Social media and the 2014 Scottish Independence Referendum: The Twitter dimension

Dr Mark Shephard, Dr Stephen Quinlan, Dr Stephen Tagg, University of Strathclyde and Professor Lindsay Paterson, University of Edinburgh

This project sought to examine the role of Twitter in the referendum campaign, while tying in with the existing ESRC funded/AQMeN supported project on social media and its impact in the referendum. Social media is becoming an ever more important part of politics, with Twitter and its 30million active UK accounts at the forefront of this development. However, investigations of Twitter and its impact on politics, particularly referendum campaigns, are few and far between. This project aimed to fill this void.

Specifically, the project used quantitative methods to examine Twitter interactions associated with the ‘#indyref’ to establish who was using this medium to communicate, what issues were being discussed, and what sentiments were expressed in respect of Independence, political parties, national identity, and politicians. The project also sought to assess whether sentiments and opinions expressed in the ‘Twitterverse’ were different to those expressed in other online forums and whether Twitter content mirrored public opinion sentiment as measured by opinion polls.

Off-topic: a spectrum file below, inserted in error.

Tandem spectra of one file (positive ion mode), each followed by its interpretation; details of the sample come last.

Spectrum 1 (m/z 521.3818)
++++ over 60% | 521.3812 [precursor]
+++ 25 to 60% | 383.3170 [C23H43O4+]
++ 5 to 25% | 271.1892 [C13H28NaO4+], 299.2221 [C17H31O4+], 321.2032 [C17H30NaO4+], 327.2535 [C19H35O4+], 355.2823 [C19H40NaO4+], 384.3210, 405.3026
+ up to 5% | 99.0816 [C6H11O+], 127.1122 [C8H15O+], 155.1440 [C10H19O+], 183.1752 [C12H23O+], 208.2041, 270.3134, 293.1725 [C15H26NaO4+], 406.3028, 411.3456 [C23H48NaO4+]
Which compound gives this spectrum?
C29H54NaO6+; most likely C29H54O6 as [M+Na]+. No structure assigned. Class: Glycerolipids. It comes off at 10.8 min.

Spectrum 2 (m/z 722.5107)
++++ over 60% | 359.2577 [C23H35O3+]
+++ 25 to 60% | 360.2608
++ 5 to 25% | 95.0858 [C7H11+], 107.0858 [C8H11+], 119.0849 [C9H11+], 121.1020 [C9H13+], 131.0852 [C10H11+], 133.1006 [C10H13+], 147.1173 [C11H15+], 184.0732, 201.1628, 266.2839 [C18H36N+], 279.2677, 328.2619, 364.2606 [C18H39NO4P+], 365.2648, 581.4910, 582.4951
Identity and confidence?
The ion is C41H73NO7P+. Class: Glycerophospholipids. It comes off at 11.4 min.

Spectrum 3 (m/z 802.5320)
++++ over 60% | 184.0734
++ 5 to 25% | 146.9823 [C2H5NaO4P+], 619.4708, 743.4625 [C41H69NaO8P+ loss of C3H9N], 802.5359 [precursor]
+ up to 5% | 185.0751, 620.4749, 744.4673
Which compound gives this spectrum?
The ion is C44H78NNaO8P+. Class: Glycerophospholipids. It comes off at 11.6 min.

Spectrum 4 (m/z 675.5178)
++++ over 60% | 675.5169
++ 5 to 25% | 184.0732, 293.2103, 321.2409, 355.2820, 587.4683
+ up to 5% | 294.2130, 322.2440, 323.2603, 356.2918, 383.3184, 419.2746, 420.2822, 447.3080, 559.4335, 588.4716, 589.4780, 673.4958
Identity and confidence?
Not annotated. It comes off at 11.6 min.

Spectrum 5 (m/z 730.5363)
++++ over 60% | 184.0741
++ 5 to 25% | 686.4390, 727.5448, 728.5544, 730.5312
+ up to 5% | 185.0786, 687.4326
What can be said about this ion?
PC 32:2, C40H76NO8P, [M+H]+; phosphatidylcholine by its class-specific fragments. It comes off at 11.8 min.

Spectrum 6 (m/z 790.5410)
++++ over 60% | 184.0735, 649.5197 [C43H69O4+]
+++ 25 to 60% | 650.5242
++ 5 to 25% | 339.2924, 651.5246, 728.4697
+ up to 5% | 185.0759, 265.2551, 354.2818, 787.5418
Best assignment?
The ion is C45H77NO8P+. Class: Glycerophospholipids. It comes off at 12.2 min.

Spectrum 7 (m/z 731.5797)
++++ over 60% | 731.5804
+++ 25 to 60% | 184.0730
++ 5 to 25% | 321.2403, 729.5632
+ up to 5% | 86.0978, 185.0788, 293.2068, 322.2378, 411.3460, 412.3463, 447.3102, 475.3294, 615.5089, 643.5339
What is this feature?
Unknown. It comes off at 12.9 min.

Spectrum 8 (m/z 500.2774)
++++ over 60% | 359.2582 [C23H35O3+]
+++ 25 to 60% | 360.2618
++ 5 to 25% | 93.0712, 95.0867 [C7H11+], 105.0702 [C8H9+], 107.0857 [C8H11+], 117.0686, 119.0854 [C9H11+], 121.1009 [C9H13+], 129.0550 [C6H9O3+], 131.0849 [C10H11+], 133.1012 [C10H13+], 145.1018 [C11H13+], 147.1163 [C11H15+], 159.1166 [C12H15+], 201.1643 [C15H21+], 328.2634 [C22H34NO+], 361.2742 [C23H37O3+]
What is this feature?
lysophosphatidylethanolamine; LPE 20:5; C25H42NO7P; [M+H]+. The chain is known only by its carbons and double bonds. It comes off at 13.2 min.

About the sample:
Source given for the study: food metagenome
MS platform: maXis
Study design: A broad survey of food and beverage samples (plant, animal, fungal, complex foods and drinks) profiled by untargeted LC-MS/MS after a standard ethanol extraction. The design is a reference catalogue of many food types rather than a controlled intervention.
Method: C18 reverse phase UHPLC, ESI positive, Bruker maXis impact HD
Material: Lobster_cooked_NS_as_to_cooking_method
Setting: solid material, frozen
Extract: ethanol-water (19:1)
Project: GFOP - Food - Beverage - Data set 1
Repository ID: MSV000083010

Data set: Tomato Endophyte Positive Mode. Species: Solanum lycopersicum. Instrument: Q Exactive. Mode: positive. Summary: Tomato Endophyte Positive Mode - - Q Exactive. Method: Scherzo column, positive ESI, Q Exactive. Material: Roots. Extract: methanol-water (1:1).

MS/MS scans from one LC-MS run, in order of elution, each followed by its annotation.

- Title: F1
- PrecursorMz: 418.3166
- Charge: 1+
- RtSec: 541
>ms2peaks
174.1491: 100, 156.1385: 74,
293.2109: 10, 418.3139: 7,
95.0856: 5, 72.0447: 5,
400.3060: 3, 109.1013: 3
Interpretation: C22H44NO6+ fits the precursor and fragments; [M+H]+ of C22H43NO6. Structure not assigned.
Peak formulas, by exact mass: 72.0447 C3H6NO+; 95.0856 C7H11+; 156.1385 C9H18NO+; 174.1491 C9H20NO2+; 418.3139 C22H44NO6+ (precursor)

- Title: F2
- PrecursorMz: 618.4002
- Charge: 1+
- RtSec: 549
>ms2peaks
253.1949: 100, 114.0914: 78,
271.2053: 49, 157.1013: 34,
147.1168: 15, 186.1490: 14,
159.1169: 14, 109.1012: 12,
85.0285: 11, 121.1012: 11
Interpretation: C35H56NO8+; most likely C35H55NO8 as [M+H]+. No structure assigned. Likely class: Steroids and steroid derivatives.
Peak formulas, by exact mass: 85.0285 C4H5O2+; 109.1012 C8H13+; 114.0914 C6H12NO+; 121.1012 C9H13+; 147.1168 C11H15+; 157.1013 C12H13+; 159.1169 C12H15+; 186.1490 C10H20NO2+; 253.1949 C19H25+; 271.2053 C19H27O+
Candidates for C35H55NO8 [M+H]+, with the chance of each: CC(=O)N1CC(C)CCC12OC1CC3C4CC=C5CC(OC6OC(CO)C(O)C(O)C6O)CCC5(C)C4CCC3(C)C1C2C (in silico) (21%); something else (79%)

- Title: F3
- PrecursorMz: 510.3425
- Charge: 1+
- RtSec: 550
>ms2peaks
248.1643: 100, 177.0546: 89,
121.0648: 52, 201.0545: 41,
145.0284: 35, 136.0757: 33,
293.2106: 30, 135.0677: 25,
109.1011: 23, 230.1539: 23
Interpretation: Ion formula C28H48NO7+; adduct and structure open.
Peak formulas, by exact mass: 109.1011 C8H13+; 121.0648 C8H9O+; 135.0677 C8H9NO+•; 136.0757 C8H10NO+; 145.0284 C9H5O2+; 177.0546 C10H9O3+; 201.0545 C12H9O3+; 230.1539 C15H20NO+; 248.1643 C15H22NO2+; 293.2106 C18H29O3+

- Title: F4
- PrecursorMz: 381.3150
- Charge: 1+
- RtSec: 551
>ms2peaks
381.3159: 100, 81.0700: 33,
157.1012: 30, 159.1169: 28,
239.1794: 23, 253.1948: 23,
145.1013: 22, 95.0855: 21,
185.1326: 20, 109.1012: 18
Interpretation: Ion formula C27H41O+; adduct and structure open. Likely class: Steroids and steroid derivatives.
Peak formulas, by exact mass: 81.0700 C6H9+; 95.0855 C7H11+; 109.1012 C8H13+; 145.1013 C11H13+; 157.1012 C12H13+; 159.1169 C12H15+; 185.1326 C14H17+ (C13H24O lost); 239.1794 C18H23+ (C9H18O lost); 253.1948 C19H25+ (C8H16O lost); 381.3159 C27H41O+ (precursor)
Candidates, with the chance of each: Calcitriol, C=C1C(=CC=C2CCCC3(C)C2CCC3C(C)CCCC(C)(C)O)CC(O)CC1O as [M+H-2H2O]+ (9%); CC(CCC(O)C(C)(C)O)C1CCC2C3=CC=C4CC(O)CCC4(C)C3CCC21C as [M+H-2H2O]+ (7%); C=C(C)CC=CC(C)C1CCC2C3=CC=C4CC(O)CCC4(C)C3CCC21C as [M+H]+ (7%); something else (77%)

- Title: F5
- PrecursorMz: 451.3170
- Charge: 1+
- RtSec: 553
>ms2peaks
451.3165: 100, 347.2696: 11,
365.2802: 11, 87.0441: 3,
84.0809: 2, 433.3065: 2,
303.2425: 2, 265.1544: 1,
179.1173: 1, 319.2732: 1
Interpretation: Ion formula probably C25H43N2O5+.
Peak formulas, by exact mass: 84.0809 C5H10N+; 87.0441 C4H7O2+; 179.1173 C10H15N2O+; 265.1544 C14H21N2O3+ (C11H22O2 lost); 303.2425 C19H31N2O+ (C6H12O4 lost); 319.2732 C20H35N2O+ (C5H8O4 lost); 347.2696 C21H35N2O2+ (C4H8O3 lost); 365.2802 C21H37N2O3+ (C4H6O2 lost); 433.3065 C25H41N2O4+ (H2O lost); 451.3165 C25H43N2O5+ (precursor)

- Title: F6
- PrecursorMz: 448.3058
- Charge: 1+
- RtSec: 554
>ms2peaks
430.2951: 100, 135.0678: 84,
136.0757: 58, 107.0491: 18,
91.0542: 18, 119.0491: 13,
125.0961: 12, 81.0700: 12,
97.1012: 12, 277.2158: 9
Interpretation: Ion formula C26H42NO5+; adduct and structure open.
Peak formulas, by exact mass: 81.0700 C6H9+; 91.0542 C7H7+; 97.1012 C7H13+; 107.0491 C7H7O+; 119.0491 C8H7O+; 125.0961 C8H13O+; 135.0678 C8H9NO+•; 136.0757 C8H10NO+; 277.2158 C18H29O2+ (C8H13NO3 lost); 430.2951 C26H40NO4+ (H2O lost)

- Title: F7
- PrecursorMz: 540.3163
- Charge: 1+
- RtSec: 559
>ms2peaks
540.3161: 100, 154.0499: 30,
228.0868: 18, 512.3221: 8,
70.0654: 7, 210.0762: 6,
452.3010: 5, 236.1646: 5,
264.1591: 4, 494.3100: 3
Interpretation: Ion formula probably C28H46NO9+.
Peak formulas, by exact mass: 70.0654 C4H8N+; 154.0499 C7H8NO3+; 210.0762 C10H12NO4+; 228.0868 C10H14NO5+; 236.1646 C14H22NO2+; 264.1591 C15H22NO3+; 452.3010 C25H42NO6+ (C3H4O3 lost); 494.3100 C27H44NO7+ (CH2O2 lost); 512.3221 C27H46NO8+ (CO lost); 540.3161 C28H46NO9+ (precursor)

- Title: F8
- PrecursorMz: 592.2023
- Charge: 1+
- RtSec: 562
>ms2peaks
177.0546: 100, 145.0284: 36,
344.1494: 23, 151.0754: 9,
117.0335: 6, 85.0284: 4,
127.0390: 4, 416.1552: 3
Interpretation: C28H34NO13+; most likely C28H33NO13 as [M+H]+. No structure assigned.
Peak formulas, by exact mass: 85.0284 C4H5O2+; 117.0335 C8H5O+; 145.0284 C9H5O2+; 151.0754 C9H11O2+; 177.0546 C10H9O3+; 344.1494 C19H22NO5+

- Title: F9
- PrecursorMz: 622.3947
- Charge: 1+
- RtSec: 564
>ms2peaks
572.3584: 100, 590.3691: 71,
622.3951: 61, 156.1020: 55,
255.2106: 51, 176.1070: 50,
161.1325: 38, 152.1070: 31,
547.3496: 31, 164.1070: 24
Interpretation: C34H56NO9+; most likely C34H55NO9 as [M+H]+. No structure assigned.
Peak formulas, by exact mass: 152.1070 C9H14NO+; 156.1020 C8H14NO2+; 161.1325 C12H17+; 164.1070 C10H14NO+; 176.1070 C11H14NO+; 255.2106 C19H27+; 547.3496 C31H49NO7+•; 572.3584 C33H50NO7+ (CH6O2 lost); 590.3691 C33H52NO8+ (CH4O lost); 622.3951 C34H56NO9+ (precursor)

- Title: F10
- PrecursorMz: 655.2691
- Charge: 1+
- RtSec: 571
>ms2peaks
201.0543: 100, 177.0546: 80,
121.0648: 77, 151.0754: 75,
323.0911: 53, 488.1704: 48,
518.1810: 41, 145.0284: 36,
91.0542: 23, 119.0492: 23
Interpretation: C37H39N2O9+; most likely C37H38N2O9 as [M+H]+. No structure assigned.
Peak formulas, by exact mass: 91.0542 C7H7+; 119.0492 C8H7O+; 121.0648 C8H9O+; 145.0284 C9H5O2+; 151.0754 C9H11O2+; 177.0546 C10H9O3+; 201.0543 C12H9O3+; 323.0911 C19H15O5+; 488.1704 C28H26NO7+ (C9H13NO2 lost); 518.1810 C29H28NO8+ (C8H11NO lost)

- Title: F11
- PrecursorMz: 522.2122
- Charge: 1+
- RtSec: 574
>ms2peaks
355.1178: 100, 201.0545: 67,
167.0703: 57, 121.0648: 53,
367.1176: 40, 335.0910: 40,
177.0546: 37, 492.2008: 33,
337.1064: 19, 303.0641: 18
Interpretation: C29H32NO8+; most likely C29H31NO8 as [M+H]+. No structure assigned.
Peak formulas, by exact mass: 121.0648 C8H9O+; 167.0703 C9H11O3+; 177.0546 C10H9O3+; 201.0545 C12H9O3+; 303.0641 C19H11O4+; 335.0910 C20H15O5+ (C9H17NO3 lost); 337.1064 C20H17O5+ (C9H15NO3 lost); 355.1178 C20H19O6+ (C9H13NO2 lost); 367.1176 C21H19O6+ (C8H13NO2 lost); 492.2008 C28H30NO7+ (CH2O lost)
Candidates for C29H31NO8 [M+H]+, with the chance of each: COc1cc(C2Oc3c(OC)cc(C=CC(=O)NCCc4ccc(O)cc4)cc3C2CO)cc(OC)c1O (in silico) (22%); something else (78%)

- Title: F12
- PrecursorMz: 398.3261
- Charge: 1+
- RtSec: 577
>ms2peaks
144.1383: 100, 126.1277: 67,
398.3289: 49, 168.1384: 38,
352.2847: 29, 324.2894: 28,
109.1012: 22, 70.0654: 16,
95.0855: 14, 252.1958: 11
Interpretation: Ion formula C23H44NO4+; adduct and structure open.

The outputs of this project were a large-scale new dataset encompassing Tweets associated with the ‘#indyref’, made publically available upon the completion of the project; an academic workshop for AQMeN members which focused on handling large scale data sets, Twitter, and quantitative approaches to analysis of social media; a knowledge exchange presentation summarizing the results of the project and a press release for the media; an academic article in a peer-reviewed journal; and an article in the AQMeN newsletter summarizing methodological issues and results from the project.